Independence Party’s Tom Horner dreaming of a governor’s race that leaves him alone in the middle

Tom Horner
MinnPost photo by Bill Kelley
Tom Horner is seeking the Independence Party endorsement, believing that this time around many voters will seek the middle ground he says he occupies.

In his dreams, Tom Horner would be facing Republican Tom Emmer and DFLer Mark Dayton for governor this fall.

Horner is the leading Independence Party candidate for governor, though his spot on the November ballot still is not a certainty. He believes the philosophies of Dayton (“tax the rich”) and Emmer (“whack government”) represent the extremes of the two major parties.

He, of course, sees himself in the wide political middle.

First, Horner, a lifelong Republican, must get through the IP convention in two weeks and, likely, a primary race in August. At this point, though Horner is expected to win party endorsement, at least two other candidates, Rob Hahn and John Uldrich, are expected to run in the primary against Horner. Both are interesting characters.

Hahn, a political novice, is the head of Hahn Publications in St. Paul and is writing a novel about an independent candidate running for governor. In real life, he’s a fiscal conservative who favors such things as racinos and riverboat gambling to help get the state’s fiscal house in order.

Uldrich is the father of the IP’s chairman, Jack Uldrich. His entrance into the race in January caused his son some embarrassment. The party chair was surprised by his father’s entrance into the race in January and responded to it with a message to IP activists:

“As a citizen of Minnesota my father is, of course, free to file for public office and normally, as party chair, I would remain neutral in his candidacy,” the younger Uldrich wrote in January. “Given the circumstances, however, I feel compelled to state that under no circumstances am I — or will I be — supportive of his candidacy.”

With IP’s very independent members, no guarantees for Horner
Given that Independence Party members are, well, independent, there are no absolute guarantees Horner will be the party’s candidate. But he’s running a campaign clearly aimed at building a base for November. That base, he hopes, will come from moderate Republicans and DFLers, who feel their respective gubernatorial candidates are too extreme and will guarantee only four more years of gridlock.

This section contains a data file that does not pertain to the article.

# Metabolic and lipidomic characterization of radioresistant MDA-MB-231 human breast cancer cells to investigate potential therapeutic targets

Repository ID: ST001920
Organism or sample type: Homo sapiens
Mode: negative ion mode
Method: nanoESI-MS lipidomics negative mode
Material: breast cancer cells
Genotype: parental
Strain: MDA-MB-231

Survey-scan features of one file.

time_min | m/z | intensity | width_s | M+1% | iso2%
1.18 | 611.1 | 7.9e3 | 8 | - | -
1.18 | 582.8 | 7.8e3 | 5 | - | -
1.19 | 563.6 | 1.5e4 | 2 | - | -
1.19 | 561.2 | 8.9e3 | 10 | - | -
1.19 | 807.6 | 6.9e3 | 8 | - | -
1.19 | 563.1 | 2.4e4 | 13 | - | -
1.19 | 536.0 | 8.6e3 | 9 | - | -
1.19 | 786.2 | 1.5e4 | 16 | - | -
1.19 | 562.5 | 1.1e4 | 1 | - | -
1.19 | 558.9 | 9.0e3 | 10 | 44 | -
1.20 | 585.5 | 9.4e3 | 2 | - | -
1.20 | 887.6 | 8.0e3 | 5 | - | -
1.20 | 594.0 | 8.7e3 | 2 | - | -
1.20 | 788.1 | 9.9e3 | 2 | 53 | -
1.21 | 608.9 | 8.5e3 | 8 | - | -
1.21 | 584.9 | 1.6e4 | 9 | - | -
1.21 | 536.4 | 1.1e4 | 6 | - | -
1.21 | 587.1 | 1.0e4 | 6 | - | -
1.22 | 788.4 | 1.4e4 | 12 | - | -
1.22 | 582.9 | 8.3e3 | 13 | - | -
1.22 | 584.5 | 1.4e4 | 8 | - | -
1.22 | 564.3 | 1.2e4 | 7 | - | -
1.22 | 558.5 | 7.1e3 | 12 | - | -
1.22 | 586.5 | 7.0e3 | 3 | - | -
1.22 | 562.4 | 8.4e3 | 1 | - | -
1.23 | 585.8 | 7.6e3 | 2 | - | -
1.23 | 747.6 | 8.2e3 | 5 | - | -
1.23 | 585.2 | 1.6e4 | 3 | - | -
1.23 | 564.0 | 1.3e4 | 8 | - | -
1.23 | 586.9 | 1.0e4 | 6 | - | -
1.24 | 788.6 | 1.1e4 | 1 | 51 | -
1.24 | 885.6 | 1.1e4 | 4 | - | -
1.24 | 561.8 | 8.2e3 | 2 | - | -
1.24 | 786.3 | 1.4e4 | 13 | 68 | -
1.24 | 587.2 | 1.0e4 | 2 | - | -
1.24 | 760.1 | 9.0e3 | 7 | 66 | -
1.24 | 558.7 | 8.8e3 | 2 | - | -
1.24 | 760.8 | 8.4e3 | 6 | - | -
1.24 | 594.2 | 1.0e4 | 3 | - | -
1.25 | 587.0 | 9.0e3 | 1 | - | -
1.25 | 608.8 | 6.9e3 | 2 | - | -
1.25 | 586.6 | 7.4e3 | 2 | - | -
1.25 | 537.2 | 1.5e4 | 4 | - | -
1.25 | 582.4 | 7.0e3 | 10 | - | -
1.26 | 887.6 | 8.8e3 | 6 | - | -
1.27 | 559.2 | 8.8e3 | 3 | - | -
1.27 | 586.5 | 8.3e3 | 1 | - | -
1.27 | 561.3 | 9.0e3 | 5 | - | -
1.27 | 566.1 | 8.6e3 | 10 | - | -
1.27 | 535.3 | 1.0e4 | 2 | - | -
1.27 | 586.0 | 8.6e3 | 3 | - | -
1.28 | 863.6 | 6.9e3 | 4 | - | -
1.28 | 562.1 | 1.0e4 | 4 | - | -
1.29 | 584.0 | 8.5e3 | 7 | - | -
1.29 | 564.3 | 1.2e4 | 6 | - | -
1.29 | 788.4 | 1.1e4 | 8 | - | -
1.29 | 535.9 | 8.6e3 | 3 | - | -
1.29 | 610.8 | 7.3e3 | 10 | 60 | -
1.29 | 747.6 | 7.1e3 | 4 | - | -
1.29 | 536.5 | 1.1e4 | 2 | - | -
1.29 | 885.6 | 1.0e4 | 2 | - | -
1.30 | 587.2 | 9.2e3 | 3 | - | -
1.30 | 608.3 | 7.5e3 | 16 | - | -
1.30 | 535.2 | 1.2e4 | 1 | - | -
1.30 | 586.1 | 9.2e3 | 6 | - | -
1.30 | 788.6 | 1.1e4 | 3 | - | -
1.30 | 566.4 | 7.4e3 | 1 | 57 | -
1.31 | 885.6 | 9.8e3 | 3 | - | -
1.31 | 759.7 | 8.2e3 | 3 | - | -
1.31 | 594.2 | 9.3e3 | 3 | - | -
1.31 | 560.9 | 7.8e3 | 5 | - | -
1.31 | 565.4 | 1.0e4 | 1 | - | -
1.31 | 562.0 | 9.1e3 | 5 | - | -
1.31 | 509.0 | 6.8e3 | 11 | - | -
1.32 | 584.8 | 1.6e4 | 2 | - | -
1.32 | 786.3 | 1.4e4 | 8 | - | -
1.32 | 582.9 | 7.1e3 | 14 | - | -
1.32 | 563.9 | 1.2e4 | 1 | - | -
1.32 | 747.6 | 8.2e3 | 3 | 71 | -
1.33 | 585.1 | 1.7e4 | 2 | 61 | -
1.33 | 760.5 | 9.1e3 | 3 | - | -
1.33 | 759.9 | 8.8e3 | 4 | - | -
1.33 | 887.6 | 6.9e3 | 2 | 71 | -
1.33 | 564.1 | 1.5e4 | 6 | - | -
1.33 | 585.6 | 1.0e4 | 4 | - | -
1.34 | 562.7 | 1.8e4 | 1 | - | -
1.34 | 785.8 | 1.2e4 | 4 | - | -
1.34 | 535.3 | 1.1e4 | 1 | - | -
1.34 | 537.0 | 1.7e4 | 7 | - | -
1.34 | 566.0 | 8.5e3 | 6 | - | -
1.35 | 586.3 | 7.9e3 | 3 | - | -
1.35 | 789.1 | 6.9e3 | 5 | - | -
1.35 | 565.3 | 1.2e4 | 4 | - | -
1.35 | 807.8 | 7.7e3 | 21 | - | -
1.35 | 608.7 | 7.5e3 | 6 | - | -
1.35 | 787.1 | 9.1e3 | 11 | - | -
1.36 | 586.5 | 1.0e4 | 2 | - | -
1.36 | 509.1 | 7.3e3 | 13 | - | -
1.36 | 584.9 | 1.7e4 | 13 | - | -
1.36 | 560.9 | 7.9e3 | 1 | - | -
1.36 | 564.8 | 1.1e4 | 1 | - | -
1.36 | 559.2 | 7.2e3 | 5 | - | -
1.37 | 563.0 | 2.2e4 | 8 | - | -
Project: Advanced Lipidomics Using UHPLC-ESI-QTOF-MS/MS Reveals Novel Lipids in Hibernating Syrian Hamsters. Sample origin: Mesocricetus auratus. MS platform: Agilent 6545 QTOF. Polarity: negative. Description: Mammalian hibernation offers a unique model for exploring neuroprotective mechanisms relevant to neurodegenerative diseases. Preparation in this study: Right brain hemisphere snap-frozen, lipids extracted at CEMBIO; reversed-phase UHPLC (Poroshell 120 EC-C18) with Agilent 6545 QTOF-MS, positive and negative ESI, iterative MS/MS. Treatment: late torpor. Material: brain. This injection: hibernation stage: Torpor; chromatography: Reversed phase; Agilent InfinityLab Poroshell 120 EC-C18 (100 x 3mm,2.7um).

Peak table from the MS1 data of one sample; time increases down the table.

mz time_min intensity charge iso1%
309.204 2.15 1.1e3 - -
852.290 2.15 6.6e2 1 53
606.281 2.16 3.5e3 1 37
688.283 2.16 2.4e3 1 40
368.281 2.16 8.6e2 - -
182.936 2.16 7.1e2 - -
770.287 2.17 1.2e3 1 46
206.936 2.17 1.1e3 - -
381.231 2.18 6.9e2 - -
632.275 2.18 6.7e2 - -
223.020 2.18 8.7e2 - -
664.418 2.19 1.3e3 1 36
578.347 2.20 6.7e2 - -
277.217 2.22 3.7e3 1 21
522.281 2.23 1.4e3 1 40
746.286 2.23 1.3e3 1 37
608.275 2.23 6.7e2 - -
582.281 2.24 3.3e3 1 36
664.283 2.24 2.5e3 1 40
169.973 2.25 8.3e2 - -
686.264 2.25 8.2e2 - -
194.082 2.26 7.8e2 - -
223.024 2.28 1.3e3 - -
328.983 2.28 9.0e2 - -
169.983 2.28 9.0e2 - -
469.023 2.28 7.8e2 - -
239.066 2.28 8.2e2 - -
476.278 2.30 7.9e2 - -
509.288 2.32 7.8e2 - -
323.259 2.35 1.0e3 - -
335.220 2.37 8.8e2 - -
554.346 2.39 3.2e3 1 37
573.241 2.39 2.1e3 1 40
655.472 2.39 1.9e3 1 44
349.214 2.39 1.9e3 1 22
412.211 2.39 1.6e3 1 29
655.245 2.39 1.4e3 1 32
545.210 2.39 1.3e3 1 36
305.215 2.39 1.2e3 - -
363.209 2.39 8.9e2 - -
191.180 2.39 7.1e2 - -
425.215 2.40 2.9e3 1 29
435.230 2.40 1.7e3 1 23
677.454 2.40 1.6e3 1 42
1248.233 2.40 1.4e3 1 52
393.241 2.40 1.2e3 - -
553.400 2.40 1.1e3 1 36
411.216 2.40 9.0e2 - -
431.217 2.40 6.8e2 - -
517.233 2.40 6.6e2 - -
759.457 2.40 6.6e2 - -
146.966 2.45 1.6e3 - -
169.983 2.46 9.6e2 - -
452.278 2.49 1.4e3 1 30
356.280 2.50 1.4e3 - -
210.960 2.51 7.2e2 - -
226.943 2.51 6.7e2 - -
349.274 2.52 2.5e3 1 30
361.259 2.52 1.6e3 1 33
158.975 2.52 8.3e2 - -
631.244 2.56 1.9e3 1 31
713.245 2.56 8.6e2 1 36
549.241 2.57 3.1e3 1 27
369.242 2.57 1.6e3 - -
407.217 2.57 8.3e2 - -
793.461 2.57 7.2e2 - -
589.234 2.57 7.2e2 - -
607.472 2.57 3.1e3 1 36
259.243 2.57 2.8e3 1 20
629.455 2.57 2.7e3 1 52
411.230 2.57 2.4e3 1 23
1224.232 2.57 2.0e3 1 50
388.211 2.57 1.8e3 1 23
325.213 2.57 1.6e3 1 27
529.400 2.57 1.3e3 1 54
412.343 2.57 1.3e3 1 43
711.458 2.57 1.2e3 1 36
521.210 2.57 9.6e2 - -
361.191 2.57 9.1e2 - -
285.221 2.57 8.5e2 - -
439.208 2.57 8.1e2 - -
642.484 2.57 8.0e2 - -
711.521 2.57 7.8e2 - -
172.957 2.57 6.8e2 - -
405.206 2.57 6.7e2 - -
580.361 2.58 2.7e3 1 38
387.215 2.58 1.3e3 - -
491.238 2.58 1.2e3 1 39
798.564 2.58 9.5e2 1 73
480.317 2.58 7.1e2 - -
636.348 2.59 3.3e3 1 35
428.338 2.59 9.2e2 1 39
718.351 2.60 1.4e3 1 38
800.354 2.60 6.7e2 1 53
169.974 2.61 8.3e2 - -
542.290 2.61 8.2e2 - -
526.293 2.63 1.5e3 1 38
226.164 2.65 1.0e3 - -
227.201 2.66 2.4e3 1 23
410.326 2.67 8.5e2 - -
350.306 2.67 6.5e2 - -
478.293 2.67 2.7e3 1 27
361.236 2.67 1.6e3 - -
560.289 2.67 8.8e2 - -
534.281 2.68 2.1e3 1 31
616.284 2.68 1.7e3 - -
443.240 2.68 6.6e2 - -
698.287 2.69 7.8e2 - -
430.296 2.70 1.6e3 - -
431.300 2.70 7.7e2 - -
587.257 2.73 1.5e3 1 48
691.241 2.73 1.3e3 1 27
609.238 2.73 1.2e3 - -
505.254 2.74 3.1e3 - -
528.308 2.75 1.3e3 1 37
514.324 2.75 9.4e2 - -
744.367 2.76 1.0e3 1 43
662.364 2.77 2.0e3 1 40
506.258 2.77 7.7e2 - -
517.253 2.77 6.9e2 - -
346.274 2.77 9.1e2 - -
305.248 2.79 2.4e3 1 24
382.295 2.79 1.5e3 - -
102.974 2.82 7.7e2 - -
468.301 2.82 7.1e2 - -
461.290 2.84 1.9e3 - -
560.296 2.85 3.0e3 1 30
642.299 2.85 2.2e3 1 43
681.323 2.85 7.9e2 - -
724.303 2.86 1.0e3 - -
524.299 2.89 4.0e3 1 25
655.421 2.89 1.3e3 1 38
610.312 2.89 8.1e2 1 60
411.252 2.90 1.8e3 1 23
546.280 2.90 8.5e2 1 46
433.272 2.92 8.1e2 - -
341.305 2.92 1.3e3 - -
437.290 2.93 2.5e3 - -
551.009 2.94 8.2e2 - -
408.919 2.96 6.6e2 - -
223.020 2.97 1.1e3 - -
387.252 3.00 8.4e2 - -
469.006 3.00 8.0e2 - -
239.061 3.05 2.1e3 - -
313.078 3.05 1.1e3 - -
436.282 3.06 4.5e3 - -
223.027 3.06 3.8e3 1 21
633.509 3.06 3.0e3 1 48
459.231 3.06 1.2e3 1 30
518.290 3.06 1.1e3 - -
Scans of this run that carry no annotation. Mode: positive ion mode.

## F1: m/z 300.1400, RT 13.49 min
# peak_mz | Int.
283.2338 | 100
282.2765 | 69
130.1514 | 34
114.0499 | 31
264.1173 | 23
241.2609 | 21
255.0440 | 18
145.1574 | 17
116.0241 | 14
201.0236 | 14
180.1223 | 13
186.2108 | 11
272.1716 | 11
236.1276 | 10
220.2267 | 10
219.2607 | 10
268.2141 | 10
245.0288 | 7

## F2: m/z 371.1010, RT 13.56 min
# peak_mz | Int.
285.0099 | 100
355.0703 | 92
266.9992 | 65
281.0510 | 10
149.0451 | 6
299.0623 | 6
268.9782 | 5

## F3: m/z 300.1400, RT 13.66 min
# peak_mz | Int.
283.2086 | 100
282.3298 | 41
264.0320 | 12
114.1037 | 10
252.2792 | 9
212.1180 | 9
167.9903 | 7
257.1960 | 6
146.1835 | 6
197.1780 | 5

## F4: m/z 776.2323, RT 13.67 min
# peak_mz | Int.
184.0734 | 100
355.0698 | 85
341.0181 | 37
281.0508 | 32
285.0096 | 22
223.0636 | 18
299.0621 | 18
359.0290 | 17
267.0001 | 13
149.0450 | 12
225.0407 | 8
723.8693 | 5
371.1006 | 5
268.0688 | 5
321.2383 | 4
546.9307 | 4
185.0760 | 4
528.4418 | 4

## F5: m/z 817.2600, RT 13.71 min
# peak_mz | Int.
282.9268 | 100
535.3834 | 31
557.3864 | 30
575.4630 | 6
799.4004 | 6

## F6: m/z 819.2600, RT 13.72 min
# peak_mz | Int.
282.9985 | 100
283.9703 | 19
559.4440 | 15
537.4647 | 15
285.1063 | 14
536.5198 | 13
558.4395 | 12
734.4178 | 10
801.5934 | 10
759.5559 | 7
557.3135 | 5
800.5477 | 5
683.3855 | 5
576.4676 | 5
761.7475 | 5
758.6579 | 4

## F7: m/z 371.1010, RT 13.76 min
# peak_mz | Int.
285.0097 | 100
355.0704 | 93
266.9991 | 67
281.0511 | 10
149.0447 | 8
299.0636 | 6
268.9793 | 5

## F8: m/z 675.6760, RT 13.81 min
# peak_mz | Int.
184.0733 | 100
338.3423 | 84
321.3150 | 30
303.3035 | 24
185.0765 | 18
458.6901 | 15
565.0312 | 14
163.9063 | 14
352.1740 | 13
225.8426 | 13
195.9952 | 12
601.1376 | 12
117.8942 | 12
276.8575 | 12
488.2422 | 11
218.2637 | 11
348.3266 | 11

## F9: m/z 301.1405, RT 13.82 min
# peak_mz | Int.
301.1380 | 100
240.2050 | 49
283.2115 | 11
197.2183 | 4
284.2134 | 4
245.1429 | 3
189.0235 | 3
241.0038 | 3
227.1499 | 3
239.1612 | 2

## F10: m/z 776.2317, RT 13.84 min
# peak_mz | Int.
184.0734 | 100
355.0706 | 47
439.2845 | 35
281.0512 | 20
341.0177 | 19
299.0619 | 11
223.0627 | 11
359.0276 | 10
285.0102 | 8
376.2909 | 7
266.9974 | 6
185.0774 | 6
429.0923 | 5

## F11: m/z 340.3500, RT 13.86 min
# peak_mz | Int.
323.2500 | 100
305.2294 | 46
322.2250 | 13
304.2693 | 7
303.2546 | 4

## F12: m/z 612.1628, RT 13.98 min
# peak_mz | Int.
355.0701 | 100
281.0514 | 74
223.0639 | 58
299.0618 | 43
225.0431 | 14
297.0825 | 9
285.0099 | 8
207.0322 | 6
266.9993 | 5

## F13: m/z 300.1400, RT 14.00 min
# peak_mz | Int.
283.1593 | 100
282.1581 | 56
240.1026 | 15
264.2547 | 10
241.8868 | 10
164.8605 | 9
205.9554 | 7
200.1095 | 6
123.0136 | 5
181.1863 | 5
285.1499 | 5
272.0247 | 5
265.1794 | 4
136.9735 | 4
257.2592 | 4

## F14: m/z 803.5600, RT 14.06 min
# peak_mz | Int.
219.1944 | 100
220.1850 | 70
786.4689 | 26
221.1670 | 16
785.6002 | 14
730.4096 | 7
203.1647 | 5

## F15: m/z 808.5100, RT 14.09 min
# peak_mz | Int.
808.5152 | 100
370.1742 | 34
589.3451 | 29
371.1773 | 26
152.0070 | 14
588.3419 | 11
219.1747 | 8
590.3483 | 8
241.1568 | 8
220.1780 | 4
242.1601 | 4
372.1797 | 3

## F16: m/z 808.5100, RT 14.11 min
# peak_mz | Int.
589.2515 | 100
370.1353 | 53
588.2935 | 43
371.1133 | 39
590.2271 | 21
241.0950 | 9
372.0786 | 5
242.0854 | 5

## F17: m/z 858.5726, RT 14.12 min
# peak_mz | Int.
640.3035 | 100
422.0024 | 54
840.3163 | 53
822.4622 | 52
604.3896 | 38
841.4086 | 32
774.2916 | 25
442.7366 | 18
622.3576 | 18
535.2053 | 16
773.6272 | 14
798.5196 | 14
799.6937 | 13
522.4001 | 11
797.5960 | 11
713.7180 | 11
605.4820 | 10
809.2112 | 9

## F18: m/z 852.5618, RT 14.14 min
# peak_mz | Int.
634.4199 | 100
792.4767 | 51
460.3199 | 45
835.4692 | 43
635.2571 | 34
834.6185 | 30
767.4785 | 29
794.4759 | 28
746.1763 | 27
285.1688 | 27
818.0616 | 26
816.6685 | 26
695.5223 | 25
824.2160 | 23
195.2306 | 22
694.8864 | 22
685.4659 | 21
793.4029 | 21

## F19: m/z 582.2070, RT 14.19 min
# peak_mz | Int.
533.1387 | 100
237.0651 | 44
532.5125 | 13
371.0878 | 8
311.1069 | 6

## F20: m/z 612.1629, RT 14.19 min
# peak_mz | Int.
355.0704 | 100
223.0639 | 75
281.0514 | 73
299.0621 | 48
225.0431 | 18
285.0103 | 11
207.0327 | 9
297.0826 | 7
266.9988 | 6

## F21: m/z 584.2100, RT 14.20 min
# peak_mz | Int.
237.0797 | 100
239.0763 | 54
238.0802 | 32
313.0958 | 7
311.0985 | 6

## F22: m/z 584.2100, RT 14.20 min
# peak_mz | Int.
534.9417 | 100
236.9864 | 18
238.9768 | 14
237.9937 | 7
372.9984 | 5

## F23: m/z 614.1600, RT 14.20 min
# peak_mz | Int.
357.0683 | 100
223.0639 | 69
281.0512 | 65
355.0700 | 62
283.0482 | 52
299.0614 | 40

In raw numbers, Horner believes that his base must account for roughly 800,000 people, or 37 percent of the vote on election day.

“They exist,” said Horner. “The question is: Can I reach them with the budget I will have?”

The big task he will face is convincing those 800,000 people that their votes will not be wasted by voting for the Independence Party candidate.

Four years ago, Peter Hutchinson, an undeniably bright and thoughtful guy, couldn’t even come close to persuading Minnesotans to move the IP’s way. He picked up only 6 percent of the vote.

But Horner believes Hutchinson was facing a tougher situation than what he is dealing with now.

“He’s one of the brightest guys in Minnesota,” said Horner, “but he was going against two skilled politicians [incumbent Gov. Tim Pawlenty and DFLer Mike Hatch]. There were almost no debates. The lines [between the GOP and DFL] were drawn. There was just no oxygen left. Now, both parties are in a different situation. … I have to go out and make the case that voters don’t have to choose between the lesser of two evils. If they’re willing to be flexible, I win.”

For Horner, the key to being seen as a viable candidate is to receive the early support of political names far more familiar to Minnesotans than his is.

The big score so far is former U.S. Sen. Dave Durenberger. At some point soon, Durenberger, for whom Horner once was a staffer, is expected to endorse Horner. Already, though, Durenberger has written letters of support on Horner’s behalf and has set up a number of meetings for Horner with moderate Republicans and business leaders.

He’s emphasizing bringing divergent views together
Horner’s spiel to them emphasizes that he can bring divergent groups together to create positive government results.

“The way forward is not to rail against government,” he says. “It’s to fix Minnesota.”